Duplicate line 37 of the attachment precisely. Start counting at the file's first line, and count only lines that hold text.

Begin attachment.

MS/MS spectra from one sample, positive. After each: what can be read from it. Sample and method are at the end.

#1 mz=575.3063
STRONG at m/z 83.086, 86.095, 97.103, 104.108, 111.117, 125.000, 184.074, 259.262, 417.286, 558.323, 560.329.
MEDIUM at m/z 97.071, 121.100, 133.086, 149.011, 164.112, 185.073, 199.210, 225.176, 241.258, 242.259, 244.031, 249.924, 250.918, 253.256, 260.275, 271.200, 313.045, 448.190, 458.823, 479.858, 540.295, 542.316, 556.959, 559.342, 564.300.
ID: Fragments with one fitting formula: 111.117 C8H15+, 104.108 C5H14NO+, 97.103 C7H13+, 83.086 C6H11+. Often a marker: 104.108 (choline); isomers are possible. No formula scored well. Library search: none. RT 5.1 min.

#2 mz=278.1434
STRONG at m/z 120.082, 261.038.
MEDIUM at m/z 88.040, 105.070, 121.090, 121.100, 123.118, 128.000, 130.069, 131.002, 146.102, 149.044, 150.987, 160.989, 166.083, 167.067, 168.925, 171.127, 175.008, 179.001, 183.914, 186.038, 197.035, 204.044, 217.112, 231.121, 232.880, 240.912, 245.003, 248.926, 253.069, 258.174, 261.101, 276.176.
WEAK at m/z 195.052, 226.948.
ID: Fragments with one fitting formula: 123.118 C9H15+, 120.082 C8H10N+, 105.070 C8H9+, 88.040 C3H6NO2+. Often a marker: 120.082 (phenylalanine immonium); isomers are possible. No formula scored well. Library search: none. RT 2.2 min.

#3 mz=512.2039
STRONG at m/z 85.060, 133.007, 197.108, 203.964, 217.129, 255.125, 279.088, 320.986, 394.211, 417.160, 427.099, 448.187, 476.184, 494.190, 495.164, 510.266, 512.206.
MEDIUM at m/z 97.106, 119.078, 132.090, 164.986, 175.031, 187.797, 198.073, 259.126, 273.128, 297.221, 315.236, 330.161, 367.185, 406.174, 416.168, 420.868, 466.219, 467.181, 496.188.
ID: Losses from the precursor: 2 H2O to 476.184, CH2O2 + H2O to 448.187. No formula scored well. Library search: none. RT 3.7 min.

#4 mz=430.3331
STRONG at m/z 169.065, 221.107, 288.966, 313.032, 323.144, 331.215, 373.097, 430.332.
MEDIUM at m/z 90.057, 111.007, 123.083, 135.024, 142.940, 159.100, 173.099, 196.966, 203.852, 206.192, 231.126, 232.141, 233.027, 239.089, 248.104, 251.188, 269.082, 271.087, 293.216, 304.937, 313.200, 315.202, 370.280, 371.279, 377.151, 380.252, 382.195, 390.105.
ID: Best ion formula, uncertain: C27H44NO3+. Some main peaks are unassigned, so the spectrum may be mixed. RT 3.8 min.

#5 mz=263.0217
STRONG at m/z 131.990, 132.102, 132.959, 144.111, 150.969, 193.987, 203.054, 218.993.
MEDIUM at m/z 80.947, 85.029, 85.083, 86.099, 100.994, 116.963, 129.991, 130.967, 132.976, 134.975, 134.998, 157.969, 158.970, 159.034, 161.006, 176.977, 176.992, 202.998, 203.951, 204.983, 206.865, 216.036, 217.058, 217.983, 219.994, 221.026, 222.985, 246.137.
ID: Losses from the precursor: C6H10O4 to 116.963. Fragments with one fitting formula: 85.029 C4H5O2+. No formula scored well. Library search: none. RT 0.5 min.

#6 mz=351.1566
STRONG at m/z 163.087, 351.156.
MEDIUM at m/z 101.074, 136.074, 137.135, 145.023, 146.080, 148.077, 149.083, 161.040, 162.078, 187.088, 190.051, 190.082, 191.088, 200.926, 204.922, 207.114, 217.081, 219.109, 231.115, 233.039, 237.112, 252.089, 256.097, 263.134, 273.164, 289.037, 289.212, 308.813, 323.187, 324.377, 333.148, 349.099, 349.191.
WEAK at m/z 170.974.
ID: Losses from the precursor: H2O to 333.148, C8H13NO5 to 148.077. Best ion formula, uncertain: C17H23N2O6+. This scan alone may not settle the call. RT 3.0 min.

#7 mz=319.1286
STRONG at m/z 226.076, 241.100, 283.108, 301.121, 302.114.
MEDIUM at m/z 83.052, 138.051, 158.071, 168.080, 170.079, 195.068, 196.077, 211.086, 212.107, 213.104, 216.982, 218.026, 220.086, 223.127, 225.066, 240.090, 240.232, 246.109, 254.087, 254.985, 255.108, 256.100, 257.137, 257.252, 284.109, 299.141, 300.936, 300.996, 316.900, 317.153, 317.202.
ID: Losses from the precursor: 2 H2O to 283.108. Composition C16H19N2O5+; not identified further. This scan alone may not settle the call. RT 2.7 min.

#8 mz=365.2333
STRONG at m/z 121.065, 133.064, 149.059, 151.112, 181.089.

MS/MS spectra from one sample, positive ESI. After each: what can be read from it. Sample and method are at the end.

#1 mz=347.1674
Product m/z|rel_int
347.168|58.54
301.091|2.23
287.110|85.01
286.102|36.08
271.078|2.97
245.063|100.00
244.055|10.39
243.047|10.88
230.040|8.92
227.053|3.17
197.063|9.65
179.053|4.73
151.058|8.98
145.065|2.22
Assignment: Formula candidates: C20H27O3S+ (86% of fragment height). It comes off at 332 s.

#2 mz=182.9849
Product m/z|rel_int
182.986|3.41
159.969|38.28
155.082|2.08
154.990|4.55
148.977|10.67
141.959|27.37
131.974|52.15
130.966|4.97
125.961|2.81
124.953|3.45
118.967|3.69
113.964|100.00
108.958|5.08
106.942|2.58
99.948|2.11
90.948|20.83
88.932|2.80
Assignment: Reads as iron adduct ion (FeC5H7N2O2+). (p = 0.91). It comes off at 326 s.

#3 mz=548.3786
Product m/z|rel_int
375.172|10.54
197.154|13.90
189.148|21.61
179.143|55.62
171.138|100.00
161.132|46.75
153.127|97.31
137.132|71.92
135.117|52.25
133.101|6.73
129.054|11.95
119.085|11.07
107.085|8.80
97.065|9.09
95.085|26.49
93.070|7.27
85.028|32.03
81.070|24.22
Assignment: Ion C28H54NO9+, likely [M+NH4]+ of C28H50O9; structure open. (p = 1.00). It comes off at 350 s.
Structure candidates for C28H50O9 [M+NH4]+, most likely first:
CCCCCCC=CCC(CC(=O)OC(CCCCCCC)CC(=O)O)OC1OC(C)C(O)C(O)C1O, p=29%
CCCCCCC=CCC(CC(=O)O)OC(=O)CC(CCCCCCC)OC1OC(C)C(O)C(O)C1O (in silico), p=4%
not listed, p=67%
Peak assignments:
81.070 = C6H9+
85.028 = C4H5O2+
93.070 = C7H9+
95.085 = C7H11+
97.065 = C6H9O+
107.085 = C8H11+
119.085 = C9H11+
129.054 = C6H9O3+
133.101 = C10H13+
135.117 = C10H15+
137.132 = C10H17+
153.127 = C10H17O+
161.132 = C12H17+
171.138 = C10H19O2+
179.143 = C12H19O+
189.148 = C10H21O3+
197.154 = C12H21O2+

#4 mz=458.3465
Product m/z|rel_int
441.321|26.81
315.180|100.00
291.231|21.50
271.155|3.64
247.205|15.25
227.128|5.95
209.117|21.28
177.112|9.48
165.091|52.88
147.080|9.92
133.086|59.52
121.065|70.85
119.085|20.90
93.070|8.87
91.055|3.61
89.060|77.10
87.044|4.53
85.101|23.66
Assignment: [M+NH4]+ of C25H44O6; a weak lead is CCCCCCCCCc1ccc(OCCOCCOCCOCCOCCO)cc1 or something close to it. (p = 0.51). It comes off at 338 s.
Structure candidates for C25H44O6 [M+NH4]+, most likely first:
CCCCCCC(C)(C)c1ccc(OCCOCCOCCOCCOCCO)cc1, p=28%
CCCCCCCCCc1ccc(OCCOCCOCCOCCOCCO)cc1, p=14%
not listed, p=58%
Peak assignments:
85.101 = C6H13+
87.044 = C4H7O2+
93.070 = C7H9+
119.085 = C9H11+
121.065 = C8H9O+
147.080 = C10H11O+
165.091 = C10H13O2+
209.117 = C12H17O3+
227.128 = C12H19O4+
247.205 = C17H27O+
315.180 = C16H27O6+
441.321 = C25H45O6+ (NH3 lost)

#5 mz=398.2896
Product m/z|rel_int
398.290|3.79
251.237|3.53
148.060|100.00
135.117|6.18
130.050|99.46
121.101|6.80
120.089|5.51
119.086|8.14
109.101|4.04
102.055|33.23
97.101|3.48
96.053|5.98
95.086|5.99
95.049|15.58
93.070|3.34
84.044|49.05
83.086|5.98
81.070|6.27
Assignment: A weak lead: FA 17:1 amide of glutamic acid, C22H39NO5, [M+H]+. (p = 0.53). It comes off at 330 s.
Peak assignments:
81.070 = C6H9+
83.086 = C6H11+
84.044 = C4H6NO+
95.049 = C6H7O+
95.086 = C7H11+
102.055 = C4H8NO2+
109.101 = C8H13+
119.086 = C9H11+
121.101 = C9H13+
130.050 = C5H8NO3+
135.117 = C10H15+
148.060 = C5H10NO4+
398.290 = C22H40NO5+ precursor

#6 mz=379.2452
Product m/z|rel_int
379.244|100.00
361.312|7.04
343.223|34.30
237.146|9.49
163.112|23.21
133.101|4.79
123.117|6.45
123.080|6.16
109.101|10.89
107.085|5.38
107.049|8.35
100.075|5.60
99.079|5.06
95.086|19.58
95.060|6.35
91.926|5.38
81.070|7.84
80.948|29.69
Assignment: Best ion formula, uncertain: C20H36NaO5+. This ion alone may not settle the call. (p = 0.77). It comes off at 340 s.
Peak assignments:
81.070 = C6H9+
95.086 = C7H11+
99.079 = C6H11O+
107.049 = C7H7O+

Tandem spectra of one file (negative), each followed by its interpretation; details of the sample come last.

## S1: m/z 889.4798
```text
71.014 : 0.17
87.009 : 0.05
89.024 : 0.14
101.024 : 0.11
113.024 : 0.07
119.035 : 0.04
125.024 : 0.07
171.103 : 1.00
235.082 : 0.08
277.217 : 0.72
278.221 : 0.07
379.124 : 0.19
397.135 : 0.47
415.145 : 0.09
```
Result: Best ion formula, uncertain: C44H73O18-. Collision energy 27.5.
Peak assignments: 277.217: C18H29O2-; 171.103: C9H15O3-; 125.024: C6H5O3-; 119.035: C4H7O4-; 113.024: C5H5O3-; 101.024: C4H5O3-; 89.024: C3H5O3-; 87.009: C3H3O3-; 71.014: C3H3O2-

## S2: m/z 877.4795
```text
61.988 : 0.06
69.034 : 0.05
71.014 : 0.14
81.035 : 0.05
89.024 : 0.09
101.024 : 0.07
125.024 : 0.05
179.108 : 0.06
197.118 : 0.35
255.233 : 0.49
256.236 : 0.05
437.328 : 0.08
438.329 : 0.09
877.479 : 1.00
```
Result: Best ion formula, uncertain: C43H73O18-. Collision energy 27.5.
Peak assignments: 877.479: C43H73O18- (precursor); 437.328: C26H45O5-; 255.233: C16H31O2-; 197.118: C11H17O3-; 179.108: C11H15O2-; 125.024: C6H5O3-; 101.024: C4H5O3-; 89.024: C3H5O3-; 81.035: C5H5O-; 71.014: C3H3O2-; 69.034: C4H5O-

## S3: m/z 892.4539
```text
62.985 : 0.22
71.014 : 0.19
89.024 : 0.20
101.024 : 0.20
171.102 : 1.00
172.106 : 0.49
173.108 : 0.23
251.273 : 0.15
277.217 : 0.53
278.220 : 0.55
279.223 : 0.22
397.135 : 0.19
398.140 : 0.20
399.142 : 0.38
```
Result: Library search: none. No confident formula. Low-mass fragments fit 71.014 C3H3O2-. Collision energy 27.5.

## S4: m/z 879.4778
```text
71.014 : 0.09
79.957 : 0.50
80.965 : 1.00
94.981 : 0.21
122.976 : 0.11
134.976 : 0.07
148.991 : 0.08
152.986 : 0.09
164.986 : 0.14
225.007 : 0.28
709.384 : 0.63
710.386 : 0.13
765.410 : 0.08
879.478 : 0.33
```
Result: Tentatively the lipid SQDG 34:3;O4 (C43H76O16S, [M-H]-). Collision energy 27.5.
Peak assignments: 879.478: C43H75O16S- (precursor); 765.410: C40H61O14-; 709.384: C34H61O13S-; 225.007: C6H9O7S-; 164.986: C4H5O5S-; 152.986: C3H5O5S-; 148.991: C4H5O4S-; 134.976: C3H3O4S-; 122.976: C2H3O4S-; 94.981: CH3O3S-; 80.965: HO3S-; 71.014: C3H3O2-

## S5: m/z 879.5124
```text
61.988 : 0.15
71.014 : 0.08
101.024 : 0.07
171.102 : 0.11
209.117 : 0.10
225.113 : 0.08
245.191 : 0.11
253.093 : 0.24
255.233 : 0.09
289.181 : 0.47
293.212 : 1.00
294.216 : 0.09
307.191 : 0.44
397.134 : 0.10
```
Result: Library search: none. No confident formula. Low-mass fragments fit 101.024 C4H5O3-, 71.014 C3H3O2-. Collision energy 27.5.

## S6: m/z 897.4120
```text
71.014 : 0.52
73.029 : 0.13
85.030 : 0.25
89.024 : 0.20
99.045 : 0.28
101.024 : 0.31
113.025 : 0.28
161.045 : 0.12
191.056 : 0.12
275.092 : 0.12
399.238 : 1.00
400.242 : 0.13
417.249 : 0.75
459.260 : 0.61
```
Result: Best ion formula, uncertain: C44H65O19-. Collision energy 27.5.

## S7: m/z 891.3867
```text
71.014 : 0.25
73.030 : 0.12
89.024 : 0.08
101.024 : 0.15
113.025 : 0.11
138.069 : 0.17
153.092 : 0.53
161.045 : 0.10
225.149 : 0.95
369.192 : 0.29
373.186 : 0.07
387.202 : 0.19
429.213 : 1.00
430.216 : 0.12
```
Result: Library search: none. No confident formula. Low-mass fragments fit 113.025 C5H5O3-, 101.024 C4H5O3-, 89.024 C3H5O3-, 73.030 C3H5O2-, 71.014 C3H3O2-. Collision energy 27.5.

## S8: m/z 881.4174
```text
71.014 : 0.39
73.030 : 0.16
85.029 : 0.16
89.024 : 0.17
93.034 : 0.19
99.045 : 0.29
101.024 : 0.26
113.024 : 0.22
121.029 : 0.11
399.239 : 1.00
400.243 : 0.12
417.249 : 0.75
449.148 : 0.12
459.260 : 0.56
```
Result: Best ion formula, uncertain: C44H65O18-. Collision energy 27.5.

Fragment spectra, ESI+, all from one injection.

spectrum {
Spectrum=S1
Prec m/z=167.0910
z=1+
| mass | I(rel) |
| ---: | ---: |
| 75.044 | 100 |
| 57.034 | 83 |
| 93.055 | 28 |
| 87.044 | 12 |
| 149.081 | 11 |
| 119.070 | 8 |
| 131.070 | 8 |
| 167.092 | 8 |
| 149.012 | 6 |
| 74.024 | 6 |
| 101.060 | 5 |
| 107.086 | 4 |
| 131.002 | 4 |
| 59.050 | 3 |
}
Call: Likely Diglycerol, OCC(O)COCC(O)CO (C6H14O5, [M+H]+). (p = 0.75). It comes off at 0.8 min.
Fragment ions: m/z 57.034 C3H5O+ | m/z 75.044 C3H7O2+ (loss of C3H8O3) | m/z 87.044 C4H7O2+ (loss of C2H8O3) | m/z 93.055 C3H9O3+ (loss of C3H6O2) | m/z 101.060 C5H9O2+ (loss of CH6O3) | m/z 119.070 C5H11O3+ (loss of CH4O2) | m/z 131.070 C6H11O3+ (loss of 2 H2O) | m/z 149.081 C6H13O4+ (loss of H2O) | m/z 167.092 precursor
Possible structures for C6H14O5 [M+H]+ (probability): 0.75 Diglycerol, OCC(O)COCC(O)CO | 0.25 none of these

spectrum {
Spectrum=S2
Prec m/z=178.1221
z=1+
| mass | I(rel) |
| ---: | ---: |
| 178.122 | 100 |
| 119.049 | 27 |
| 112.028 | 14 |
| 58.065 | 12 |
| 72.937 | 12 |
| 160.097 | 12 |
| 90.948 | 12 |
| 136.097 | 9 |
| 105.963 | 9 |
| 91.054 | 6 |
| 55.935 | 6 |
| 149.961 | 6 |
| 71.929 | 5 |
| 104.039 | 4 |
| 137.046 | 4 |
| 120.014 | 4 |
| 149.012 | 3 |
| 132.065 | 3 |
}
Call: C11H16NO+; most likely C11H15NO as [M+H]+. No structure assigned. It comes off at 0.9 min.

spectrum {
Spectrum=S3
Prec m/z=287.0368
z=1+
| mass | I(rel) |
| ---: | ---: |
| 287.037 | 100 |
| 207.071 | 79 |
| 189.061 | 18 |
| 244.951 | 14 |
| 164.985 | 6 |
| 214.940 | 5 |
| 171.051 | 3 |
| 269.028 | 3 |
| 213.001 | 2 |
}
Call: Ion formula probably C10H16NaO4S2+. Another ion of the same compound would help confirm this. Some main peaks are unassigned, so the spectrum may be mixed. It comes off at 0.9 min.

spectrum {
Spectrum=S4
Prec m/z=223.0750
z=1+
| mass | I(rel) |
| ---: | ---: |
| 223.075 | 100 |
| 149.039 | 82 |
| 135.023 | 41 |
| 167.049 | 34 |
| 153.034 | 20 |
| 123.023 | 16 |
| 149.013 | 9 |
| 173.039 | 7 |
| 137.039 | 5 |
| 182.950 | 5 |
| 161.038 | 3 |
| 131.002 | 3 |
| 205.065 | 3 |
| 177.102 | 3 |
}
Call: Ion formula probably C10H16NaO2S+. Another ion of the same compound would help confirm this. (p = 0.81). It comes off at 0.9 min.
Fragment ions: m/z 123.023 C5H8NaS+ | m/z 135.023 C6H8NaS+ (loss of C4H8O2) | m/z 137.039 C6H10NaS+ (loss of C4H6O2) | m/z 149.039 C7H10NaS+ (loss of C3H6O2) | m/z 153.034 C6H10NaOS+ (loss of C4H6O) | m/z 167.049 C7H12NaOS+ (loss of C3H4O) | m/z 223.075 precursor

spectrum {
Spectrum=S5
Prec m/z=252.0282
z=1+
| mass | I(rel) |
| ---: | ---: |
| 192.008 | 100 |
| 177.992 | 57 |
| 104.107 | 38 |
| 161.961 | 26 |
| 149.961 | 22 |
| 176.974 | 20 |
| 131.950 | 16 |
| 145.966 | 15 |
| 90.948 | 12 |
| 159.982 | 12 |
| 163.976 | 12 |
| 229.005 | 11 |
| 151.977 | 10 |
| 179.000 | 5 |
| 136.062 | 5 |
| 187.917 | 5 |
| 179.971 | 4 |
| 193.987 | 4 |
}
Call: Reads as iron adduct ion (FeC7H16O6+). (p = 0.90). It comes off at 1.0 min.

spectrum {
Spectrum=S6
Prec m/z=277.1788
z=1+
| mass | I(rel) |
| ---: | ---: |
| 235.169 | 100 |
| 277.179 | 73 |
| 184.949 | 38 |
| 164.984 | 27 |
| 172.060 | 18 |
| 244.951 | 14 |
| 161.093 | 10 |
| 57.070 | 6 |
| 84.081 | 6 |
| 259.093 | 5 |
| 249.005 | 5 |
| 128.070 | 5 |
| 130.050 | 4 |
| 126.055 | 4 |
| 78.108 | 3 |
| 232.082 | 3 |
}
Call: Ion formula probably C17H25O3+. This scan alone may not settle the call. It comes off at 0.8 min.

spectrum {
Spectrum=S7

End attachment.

347.168|58.54